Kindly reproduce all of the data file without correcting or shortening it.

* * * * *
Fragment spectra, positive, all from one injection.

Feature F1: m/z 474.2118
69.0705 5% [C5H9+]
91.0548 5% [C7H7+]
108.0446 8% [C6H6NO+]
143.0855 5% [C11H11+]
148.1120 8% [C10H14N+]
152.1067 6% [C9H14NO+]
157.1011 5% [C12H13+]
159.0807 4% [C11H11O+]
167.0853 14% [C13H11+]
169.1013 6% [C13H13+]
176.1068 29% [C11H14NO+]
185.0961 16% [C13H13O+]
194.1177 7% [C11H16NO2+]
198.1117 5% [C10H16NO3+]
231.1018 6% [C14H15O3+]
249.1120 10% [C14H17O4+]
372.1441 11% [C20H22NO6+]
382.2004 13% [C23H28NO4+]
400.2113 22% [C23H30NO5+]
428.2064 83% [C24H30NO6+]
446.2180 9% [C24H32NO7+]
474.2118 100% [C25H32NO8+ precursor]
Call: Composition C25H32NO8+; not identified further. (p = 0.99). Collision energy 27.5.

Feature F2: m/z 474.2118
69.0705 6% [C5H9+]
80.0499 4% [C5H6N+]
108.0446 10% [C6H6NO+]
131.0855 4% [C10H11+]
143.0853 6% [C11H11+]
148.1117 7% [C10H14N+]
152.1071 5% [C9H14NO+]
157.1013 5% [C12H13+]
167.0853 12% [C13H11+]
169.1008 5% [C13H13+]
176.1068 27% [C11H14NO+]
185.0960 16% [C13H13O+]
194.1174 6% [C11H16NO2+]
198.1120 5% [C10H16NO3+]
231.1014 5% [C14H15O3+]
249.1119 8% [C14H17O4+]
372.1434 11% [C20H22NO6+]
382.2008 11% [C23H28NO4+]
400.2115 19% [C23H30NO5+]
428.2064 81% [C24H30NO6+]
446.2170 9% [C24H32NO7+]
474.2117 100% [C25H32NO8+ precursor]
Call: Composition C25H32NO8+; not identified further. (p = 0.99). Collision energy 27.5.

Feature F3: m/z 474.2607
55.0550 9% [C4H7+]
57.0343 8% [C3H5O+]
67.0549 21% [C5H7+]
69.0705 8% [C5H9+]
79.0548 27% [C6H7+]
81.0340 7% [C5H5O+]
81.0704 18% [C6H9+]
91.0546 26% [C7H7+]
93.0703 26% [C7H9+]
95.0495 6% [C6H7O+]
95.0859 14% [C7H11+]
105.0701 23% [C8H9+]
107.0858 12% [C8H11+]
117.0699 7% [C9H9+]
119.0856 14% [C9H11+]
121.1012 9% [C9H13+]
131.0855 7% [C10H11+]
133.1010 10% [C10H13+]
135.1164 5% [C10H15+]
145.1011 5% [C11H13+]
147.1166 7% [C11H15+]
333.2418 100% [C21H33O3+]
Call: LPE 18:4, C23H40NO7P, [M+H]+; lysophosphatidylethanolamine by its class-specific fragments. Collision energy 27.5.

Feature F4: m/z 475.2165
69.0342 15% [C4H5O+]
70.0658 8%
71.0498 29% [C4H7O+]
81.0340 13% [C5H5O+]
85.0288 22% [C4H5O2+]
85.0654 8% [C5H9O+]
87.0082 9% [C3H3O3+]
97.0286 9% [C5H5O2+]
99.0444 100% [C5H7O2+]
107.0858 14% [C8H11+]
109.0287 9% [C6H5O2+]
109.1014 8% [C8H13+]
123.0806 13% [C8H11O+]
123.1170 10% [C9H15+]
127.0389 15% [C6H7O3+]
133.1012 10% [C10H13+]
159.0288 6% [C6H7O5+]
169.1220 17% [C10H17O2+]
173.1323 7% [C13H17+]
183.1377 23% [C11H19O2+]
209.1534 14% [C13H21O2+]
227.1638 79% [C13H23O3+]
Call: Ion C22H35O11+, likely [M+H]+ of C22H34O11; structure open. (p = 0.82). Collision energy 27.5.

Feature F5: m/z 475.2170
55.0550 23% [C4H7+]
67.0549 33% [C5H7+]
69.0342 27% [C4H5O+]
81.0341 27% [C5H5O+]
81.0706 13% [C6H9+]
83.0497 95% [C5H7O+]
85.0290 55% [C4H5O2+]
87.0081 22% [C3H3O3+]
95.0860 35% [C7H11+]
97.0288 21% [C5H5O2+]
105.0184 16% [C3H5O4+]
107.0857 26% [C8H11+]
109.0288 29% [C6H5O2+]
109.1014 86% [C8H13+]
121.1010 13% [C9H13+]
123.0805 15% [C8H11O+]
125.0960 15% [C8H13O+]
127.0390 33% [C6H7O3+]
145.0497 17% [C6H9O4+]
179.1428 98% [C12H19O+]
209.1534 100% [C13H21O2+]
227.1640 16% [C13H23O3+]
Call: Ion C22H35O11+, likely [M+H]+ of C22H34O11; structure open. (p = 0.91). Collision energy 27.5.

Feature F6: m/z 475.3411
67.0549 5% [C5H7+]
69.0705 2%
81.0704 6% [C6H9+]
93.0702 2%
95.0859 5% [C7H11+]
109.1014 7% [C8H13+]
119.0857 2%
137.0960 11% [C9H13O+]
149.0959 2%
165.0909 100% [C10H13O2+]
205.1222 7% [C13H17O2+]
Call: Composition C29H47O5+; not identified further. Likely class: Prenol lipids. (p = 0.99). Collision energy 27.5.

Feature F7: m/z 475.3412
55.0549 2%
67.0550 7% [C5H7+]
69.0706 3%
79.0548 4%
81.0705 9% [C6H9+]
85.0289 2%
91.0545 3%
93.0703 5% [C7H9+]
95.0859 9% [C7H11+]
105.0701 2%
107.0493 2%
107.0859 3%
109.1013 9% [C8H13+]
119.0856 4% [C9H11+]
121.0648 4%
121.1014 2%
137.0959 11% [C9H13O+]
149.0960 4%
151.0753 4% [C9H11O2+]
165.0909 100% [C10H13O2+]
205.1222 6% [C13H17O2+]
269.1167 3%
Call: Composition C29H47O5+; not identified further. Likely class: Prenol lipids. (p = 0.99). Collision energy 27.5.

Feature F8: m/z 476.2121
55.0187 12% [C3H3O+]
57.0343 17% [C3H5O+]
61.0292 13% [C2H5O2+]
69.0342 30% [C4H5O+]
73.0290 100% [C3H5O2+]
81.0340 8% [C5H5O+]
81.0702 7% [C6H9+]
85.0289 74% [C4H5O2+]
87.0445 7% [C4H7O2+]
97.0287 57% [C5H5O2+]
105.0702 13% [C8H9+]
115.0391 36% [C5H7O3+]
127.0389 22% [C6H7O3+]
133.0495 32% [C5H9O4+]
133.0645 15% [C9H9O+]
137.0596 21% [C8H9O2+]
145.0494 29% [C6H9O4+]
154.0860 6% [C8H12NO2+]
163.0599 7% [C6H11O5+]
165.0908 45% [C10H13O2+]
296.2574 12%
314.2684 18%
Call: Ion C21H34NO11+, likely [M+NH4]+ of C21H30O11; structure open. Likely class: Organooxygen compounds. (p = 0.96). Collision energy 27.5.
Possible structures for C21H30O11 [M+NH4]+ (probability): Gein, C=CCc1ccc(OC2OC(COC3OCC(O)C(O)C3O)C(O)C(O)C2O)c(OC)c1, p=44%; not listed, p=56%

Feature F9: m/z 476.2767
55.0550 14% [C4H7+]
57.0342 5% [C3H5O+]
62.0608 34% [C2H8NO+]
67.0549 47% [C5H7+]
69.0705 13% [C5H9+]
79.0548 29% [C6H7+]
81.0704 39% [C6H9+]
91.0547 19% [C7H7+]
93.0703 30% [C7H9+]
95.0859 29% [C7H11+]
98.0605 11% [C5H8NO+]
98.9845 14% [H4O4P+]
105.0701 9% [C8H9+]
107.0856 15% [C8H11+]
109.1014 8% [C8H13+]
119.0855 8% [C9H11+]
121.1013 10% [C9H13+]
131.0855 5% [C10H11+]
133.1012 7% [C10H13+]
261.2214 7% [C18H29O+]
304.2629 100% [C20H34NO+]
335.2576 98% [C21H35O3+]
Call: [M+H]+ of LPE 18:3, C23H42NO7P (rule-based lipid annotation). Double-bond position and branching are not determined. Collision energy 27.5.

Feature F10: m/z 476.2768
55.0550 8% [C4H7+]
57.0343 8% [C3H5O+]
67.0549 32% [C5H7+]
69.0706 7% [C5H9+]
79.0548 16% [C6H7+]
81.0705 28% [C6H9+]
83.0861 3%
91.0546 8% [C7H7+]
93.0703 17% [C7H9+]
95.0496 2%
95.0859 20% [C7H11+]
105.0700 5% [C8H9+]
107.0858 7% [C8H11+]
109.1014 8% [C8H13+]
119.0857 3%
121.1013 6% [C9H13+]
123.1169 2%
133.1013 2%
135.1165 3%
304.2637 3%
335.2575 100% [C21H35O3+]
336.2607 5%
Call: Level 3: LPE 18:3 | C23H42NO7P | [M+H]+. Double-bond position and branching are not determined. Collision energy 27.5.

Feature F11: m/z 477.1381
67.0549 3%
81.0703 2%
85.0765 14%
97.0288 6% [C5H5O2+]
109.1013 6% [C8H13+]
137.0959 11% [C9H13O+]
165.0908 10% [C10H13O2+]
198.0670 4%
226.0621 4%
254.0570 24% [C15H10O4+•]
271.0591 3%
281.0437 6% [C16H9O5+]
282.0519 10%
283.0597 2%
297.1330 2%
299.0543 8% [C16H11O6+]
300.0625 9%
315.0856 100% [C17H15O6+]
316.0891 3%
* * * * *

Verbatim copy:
Fragment spectra, positive, all from one injection.

Feature F1: m/z 474.2118
69.0705 5% [C5H9+]
91.0548 5% [C7H7+]
108.0446 8% [C6H6NO+]
143.0855 5% [C11H11+]
148.1120 8% [C10H14N+]
152.1067 6% [C9H14NO+]
157.1011 5% [C12H13+]
159.0807 4% [C11H11O+]
167.0853 14% [C13H11+]
169.1013 6% [C13H13+]
176.1068 29% [C11H14NO+]
185.0961 16% [C13H13O+]
194.1177 7% [C11H16NO2+]
198.1117 5% [C10H16NO3+]
231.1018 6% [C14H15O3+]
249.1120 10% [C14H17O4+]
372.1441 11% [C20H22NO6+]
382.2004 13% [C23H28NO4+]
400.2113 22% [C23H30NO5+]
428.2064 83% [C24H30NO6+]
446.2180 9% [C24H32NO7+]
474.2118 100% [C25H32NO8+ precursor]
Call: Composition C25H32NO8+; not identified further. (p = 0.99). Collision energy 27.5.

Feature F2: m/z 474.2118
69.0705 6% [C5H9+]
80.0499 4% [C5H6N+]
108.0446 10% [C6H6NO+]
131.0855 4% [C10H11+]
143.0853 6% [C11H11+]
148.1117 7% [C10H14N+]
152.1071 5% [C9H14NO+]
157.1013 5% [C12H13+]
167.0853 12% [C13H11+]
169.1008 5% [C13H13+]
176.1068 27% [C11H14NO+]
185.0960 16% [C13H13O+]
194.1174 6% [C11H16NO2+]
198.1120 5% [C10H16NO3+]
231.1014 5% [C14H15O3+]
249.1119 8% [C14H17O4+]
372.1434 11% [C20H22NO6+]
382.2008 11% [C23H28NO4+]
400.2115 19% [C23H30NO5+]
428.2064 81% [C24H30NO6+]
446.2170 9% [C24H32NO7+]
474.2117 100% [C25H32NO8+ precursor]
Call: Composition C25H32NO8+; not identified further. (p = 0.99). Collision energy 27.5.

Feature F3: m/z 474.2607
55.0550 9% [C4H7+]
57.0343 8% [C3H5O+]
67.0549 21% [C5H7+]
69.0705 8% [C5H9+]
79.0548 27% [C6H7+]
81.0340 7% [C5H5O+]
81.0704 18% [C6H9+]
91.0546 26% [C7H7+]
93.0703 26% [C7H9+]
95.0495 6% [C6H7O+]
95.0859 14% [C7H11+]
105.0701 23% [C8H9+]
107.0858 12% [C8H11+]
117.0699 7% [C9H9+]
119.0856 14% [C9H11+]
121.1012 9% [C9H13+]
131.0855 7% [C10H11+]
133.1010 10% [C10H13+]
135.1164 5% [C10H15+]
145.1011 5% [C11H13+]
147.1166 7% [C11H15+]
333.2418 100% [C21H33O3+]
Call: LPE 18:4, C23H40NO7P, [M+H]+; lysophosphatidylethanolamine by its class-specific fragments. Collision energy 27.5.

Feature F4: m/z 475.2165
69.0342 15% [C4H5O+]
70.0658 8%
71.0498 29% [C4H7O+]
81.0340 13% [C5H5O+]
85.0288 22% [C4H5O2+]
85.0654 8% [C5H9O+]
87.0082 9% [C3H3O3+]
97.0286 9% [C5H5O2+]
99.0444 100% [C5H7O2+]
107.0858 14% [C8H11+]
109.0287 9% [C6H5O2+]
109.1014 8% [C8H13+]
123.0806 13% [C8H11O+]
123.1170 10% [C9H15+]
127.0389 15% [C6H7O3+]
133.1012 10% [C10H13+]
159.0288 6% [C6H7O5+]
169.1220 17% [C10H17O2+]
173.1323 7% [C13H17+]
183.1377 23% [C11H19O2+]
209.1534 14% [C13H21O2+]
227.1638 79% [C13H23O3+]
Call: Ion C22H35O11+, likely [M+H]+ of C22H34O11; structure open. (p = 0.82). Collision energy 27.5.

Feature F5: m/z 475.2170
55.0550 23% [C4H7+]
67.0549 33% [C5H7+]
69.0342 27% [C4H5O+]
81.0341 27% [C5H5O+]
81.0706 13% [C6H9+]
83.0497 95% [C5H7O+]
85.0290 55% [C4H5O2+]
87.0081 22% [C3H3O3+]
95.0860 35% [C7H11+]
97.0288 21% [C5H5O2+]
105.0184 16% [C3H5O4+]
107.0857 26% [C8H11+]
109.0288 29% [C6H5O2+]
109.1014 86% [C8H13+]
121.1010 13% [C9H13+]
123.0805 15% [C8H11O+]
125.0960 15% [C8H13O+]
127.0390 33% [C6H7O3+]
145.0497 17% [C6H9O4+]
179.1428 98% [C12H19O+]
209.1534 100% [C13H21O2+]
227.1640 16% [C13H23O3+]
Call: Ion C22H35O11+, likely [M+H]+ of C22H34O11; structure open. (p = 0.91). Collision energy 27.5.

Feature F6: m/z 475.3411
67.0549 5% [C5H7+]
69.0705 2%
81.0704 6% [C6H9+]
93.0702 2%
95.0859 5% [C7H11+]
109.1014 7% [C8H13+]
119.0857 2%
137.0960 11% [C9H13O+]
149.0959 2%
165.0909 100% [C10H13O2+]
205.1222 7% [C13H17O2+]
Call: Composition C29H47O5+; not identified further. Likely class: Prenol lipids. (p = 0.99). Collision energy 27.5.

Feature F7: m/z 475.3412
55.0549 2%
67.0550 7% [C5H7+]
69.0706 3%
79.0548 4%
81.0705 9% [C6H9+]
85.0289 2%
91.0545 3%
93.0703 5% [C7H9+]
95.0859 9% [C7H11+]
105.0701 2%
107.0493 2%
107.0859 3%
109.1013 9% [C8H13+]
119.0856 4% [C9H11+]
121.0648 4%
121.1014 2%
137.0959 11% [C9H13O+]
149.0960 4%
151.0753 4% [C9H11O2+]
165.0909 100% [C10H13O2+]
205.1222 6% [C13H17O2+]
269.1167 3%
Call: Composition C29H47O5+; not identified further. Likely class: Prenol lipids. (p = 0.99). Collision energy 27.5.

Feature F8: m/z 476.2121
55.0187 12% [C3H3O+]
57.0343 17% [C3H5O+]
61.0292 13% [C2H5O2+]
69.0342 30% [C4H5O+]
73.0290 100% [C3H5O2+]
81.0340 8% [C5H5O+]
81.0702 7% [C6H9+]
85.0289 74% [C4H5O2+]
87.0445 7% [C4H7O2+]
97.0287 57% [C5H5O2+]
105.0702 13% [C8H9+]
115.0391 36% [C5H7O3+]
127.0389 22% [C6H7O3+]
133.0495 32% [C5H9O4+]
133.0645 15% [C9H9O+]
137.0596 21% [C8H9O2+]
145.0494 29% [C6H9O4+]
154.0860 6% [C8H12NO2+]
163.0599 7% [C6H11O5+]
165.0908 45% [C10H13O2+]
296.2574 12%
314.2684 18%
Call: Ion C21H34NO11+, likely [M+NH4]+ of C21H30O11; structure open. Likely class: Organooxygen compounds. (p = 0.96). Collision energy 27.5.
Possible structures for C21H30O11 [M+NH4]+ (probability): Gein, C=CCc1ccc(OC2OC(COC3OCC(O)C(O)C3O)C(O)C(O)C2O)c(OC)c1, p=44%; not listed, p=56%

Feature F9: m/z 476.2767
55.0550 14% [C4H7+]
57.0342 5% [C3H5O+]
62.0608 34% [C2H8NO+]
67.0549 47% [C5H7+]
69.0705 13% [C5H9+]
79.0548 29% [C6H7+]
81.0704 39% [C6H9+]
91.0547 19% [C7H7+]
93.0703 30% [C7H9+]
95.0859 29% [C7H11+]
98.0605 11% [C5H8NO+]
98.9845 14% [H4O4P+]
105.0701 9% [C8H9+]
107.0856 15% [C8H11+]
109.1014 8% [C8H13+]
119.0855 8% [C9H11+]
121.1013 10% [C9H13+]
131.0855 5% [C10H11+]
133.1012 7% [C10H13+]
261.2214 7% [C18H29O+]
304.2629 100% [C20H34NO+]
335.2576 98% [C21H35O3+]
Call: [M+H]+ of LPE 18:3, C23H42NO7P (rule-based lipid annotation). Double-bond position and branching are not determined. Collision energy 27.5.

Feature F10: m/z 476.2768
55.0550 8% [C4H7+]
57.0343 8% [C3H5O+]
67.0549 32% [C5H7+]
69.0706 7% [C5H9+]
79.0548 16% [C6H7+]
81.0705 28% [C6H9+]
83.0861 3%
91.0546 8% [C7H7+]
93.0703 17% [C7H9+]
95.0496 2%
95.0859 20% [C7H11+]
105.0700 5% [C8H9+]
107.0858 7% [C8H11+]
109.1014 8% [C8H13+]
119.0857 3%
121.1013 6% [C9H13+]
123.1169 2%
133.1013 2%
135.1165 3%
304.2637 3%
335.2575 100% [C21H35O3+]
336.2607 5%
Call: Level 3: LPE 18:3 | C23H42NO7P | [M+H]+. Double-bond position and branching are not determined. Collision energy 27.5.

Feature F11: m/z 477.1381
67.0549 3%
81.0703 2%
85.0765 14%
97.0288 6% [C5H5O2+]
109.1013 6% [C8H13+]
137.0959 11% [C9H13O+]
165.0908 10% [C10H13O2+]
198.0670 4%
226.0621 4%
254.0570 24% [C15H10O4+•]
271.0591 3%
281.0437 6% [C16H9O5+]
282.0519 10%
283.0597 2%
297.1330 2%
299.0543 8% [C16H11O6+]
300.0625 9%
315.0856 100% [C17H15O6+]
316.0891 3%